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Decolonizing testimony: Frederick Douglass and Primo Levi

Venue: Birkbeck Clore Management Centre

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Most anti-slavery organisations agree that there are around 50 million enslaved people today which affects all countries. Modern slavery includes human trafficking, forced labour and debt bondage and is not confined to any one ethnic or racial group. We are complicit in this new form of slavery if we are consumers of cheap products made by under-paid workers.

In this talk, Professor Cheyette will bring together the narratives and memories of two groups of people who suffered under slavery: the victims of the slave plantations in the American South before the American Civil War; and those who underwent forced labour in the concentration camps in Europe. He will focus on two icons: Frederick Douglass, whose fugitive slave narratives are considered representative of the antebellum slave plantations in the American South; and Primo Levi, who described himself as a ‘slave’ in Auschwitz-Monowitz, a forced labour satellite camp about four miles from the industrialized killing in Auschwitz-Birkenau.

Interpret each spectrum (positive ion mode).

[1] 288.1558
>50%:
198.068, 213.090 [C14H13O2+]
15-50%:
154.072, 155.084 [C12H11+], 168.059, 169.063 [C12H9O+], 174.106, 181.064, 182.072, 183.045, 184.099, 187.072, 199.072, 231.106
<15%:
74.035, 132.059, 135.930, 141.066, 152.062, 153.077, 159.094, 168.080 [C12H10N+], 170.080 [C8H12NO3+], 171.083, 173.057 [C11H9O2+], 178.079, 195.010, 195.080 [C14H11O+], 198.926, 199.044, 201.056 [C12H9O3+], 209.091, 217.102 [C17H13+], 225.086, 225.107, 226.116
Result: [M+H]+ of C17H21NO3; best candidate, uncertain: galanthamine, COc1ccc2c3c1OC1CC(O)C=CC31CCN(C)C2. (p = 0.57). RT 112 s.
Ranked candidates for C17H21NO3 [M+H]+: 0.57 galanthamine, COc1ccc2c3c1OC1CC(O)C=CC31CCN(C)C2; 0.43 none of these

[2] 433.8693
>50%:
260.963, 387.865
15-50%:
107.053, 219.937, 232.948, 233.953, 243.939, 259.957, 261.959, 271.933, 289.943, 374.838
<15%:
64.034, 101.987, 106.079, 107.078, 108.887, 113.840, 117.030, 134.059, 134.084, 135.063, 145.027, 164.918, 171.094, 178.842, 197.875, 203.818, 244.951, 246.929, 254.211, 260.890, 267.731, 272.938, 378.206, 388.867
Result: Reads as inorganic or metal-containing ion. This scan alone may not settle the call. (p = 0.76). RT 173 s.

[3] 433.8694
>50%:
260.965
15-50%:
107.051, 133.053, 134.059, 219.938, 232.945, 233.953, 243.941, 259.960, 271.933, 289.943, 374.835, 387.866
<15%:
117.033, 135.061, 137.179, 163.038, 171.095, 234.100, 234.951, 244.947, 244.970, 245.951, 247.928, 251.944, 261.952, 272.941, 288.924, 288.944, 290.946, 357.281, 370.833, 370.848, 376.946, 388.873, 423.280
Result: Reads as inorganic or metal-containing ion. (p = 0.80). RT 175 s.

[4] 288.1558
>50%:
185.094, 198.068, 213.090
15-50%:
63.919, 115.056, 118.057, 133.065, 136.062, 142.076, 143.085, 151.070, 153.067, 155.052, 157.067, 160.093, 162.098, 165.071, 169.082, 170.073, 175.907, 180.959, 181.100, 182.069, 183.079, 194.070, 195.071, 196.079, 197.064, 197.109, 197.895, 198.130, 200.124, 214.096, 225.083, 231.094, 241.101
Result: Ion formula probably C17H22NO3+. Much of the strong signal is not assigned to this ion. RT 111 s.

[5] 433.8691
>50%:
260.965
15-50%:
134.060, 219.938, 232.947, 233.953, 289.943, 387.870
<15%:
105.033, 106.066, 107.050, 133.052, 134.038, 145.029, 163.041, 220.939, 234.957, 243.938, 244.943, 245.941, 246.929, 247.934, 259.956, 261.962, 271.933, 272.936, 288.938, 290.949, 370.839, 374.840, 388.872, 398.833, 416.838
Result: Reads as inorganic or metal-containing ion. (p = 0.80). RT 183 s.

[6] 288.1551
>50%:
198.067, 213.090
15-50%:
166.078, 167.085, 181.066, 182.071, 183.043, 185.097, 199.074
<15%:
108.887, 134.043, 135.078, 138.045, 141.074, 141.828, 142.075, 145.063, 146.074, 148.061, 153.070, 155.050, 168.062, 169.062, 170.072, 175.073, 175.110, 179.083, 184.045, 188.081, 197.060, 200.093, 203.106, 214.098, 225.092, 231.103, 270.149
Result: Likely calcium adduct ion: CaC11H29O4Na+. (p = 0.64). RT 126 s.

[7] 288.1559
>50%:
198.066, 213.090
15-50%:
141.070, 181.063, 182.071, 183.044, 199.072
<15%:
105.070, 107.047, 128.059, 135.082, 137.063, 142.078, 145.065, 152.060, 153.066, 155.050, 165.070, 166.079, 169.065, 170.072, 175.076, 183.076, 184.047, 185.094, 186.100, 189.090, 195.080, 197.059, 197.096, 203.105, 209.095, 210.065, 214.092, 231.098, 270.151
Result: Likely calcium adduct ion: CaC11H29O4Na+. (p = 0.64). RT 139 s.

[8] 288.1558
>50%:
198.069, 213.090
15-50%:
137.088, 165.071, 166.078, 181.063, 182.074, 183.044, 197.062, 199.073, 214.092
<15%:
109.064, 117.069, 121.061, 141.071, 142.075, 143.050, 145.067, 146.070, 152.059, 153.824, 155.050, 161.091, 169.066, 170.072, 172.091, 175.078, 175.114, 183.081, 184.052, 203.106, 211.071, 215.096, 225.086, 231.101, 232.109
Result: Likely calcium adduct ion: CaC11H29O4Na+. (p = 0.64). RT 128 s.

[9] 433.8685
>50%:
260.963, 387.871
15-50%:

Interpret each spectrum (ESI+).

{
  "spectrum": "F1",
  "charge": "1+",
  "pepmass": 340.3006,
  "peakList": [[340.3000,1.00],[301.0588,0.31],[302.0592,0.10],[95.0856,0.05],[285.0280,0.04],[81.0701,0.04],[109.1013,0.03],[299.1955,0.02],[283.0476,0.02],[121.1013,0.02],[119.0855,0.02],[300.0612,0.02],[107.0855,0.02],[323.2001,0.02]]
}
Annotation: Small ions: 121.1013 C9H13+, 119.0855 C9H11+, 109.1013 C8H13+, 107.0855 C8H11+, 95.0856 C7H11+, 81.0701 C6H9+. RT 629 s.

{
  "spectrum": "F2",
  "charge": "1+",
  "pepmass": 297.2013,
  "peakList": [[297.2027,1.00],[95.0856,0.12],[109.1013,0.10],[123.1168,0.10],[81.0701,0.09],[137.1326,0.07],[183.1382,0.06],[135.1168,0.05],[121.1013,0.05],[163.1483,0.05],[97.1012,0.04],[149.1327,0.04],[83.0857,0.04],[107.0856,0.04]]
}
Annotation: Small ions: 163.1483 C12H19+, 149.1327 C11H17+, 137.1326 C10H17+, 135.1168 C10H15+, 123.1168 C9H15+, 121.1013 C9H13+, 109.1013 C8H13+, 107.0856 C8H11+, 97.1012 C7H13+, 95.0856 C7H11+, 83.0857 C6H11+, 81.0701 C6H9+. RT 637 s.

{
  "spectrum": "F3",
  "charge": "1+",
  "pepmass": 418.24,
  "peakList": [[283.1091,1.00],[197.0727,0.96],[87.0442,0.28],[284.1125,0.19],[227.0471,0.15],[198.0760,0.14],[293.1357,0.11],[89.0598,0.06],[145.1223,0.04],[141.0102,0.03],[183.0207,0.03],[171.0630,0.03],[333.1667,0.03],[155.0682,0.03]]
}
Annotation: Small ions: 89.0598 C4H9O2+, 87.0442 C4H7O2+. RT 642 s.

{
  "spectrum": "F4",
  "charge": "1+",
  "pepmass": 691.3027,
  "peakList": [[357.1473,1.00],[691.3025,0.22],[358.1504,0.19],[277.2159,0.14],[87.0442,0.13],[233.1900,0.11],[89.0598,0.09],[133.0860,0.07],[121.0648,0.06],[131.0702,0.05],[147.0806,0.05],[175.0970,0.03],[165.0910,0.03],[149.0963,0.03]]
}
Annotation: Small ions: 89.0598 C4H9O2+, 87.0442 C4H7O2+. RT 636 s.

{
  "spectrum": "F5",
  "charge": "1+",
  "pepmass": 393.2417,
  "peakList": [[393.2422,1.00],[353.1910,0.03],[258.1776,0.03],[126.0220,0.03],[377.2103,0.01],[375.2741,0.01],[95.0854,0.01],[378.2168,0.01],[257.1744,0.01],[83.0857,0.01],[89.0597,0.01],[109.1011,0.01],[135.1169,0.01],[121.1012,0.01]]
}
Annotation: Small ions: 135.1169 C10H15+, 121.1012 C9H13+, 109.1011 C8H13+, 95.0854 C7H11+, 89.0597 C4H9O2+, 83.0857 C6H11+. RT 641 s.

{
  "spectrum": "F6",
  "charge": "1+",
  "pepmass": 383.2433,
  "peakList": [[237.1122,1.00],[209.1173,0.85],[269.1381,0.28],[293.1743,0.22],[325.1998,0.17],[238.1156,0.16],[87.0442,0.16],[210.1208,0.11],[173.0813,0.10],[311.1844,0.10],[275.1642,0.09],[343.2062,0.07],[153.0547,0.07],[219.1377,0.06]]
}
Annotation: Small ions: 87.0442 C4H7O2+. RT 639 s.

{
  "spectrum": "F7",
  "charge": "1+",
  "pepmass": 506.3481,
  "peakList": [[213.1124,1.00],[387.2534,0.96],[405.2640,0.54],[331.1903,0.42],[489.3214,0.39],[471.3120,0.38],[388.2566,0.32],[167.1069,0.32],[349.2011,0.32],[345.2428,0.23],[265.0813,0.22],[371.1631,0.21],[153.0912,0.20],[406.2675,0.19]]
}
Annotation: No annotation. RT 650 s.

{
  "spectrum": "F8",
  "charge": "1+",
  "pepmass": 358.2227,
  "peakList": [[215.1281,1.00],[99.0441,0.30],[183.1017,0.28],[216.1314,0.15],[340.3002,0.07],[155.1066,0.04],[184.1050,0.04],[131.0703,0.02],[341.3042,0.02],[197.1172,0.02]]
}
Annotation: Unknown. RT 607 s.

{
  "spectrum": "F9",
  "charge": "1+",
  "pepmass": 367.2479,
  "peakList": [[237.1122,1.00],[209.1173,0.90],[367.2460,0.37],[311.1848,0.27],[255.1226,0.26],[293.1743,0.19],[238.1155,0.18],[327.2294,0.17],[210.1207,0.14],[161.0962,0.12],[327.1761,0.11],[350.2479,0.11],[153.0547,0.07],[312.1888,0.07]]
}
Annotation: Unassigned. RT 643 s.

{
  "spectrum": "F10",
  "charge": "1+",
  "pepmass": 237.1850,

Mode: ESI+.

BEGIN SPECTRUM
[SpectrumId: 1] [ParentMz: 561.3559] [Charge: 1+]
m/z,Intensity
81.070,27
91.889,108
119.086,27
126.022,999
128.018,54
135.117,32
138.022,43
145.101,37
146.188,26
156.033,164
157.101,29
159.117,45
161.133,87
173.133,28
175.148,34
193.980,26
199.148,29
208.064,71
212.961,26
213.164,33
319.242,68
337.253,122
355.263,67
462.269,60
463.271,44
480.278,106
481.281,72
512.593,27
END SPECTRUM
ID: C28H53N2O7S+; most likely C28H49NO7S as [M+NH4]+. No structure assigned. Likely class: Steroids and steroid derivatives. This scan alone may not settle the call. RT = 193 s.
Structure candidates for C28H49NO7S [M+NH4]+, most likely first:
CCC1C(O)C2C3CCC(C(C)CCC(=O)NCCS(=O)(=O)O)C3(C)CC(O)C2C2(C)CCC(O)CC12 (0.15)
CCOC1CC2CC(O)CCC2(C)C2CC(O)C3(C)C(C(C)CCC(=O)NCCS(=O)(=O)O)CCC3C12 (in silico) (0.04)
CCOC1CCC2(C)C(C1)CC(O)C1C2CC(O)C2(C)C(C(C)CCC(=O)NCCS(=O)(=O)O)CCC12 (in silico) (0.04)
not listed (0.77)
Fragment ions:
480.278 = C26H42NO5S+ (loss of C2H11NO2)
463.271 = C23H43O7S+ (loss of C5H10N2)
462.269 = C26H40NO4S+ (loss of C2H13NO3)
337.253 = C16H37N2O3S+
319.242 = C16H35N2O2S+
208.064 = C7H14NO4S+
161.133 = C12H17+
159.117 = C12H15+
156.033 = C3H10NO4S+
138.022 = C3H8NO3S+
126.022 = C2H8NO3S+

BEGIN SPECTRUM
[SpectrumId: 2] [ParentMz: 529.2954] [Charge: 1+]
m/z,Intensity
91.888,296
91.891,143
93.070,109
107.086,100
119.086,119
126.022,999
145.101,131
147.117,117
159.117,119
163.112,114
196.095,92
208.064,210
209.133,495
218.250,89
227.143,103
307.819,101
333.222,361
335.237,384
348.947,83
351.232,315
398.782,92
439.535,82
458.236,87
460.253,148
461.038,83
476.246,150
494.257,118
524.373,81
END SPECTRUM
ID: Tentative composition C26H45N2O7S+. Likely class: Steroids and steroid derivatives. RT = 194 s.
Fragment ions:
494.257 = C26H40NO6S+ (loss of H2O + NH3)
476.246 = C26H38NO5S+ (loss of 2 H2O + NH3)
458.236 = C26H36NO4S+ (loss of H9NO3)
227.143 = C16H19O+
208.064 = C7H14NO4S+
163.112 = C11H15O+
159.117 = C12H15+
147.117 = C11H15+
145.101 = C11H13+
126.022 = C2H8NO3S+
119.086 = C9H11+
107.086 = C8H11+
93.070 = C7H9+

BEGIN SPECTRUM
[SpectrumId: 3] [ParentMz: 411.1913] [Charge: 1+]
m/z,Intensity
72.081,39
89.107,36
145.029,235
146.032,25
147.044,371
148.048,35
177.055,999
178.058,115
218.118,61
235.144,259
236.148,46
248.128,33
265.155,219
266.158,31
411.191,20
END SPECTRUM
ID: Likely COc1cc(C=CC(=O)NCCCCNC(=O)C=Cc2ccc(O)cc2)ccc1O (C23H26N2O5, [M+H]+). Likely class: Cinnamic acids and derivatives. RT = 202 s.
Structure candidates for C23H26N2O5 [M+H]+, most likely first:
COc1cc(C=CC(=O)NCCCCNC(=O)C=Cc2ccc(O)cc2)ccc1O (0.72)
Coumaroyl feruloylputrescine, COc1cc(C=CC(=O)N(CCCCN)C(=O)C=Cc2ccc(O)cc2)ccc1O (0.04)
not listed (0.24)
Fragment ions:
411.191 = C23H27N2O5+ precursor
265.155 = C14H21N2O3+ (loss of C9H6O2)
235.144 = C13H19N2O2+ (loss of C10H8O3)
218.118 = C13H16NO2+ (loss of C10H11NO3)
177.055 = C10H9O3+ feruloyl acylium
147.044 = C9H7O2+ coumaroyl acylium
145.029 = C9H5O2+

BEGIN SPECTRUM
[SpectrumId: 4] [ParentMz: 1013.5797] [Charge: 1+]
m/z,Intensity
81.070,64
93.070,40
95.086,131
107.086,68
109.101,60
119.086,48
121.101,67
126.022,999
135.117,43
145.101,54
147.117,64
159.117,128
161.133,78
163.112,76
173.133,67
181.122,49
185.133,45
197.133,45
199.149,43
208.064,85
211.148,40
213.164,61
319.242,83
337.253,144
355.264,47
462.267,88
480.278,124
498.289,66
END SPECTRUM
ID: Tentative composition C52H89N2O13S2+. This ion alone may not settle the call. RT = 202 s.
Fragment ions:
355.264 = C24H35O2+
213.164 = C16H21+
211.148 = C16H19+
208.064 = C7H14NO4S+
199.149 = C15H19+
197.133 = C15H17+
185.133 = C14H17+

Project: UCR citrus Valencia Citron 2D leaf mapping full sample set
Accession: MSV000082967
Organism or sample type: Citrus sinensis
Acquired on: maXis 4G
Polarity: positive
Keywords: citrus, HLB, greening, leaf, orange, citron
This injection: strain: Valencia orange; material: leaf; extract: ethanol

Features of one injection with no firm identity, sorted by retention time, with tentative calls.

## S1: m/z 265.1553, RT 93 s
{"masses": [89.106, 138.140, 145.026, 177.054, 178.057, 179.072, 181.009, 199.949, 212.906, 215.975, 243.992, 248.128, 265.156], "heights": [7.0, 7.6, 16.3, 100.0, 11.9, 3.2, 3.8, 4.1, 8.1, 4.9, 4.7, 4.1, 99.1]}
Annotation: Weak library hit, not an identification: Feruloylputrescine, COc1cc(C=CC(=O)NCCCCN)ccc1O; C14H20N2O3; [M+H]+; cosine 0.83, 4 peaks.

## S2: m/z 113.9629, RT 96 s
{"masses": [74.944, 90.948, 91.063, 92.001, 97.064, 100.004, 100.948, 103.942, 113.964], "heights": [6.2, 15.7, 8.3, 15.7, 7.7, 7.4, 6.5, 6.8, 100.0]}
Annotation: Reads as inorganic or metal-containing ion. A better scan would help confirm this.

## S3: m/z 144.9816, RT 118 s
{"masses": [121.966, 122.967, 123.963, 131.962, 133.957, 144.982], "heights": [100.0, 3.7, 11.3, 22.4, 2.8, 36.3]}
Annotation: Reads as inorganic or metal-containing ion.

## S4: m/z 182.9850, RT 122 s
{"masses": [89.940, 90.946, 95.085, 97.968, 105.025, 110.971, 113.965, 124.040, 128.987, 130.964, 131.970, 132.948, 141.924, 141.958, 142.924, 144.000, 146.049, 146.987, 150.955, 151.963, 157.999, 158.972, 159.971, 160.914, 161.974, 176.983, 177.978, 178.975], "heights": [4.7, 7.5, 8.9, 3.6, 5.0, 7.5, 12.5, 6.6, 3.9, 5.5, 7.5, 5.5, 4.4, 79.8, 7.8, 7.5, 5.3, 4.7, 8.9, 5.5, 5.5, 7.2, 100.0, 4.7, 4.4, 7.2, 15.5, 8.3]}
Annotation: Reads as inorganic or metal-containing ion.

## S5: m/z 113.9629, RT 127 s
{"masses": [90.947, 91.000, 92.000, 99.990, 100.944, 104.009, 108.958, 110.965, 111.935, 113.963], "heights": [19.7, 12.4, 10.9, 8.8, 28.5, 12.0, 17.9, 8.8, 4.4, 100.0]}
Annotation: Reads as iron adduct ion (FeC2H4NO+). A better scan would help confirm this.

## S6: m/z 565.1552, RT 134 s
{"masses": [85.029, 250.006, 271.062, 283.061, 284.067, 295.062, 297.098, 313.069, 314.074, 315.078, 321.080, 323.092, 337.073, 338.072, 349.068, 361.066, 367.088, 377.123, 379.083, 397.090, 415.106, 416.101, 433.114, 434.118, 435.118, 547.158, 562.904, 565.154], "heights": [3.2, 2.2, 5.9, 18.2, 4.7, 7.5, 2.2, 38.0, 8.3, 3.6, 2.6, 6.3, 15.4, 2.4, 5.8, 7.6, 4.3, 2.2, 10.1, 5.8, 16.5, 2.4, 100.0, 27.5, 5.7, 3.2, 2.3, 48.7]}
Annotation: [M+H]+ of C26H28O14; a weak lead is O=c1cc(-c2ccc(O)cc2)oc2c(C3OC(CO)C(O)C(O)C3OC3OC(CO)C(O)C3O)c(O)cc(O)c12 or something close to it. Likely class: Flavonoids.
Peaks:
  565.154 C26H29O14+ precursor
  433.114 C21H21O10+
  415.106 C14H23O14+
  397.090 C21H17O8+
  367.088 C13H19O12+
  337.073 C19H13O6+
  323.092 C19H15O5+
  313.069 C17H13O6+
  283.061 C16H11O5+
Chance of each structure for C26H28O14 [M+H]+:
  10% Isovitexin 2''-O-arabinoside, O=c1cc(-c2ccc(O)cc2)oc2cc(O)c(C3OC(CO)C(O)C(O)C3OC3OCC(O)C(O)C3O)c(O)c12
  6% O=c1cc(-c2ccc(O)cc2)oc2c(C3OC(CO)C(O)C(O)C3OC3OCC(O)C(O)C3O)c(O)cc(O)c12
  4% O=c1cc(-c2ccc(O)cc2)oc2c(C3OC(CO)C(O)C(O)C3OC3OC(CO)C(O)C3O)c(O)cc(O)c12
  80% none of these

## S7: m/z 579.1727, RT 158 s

Bryan Cheyette has called his talk ‘decolonizing testimony’, following the Nigerian Nobel Prize winner Wole Soyinka, who argues that the long history of testimony goes back to the transatlantic slave trade.

Contact name:

  • Prof Brian Cheyette -

    Bryan Cheyette is Emeritus Professor of Modern Literature and Culture at the University of Reading. His research interests include modernism and politics, fiction and ethnicity, postcolonial literature, theories of ‘race’ and modernity, and Holocaust testimony.  His recent work connects the history of antisemitism with colonialism and anti-black racism. He is the editor or author of 11 books, including The Ghetto: A very short introduction (Oxford University Press, 2020) and Diasporas of the Mind: Jewish/Postcolonial Writing and the Nightmare of History (Yale University Press, 2014). He is currently writing a concise history of testimony from slave narratives to refugee stories.

  • Prof David Feldman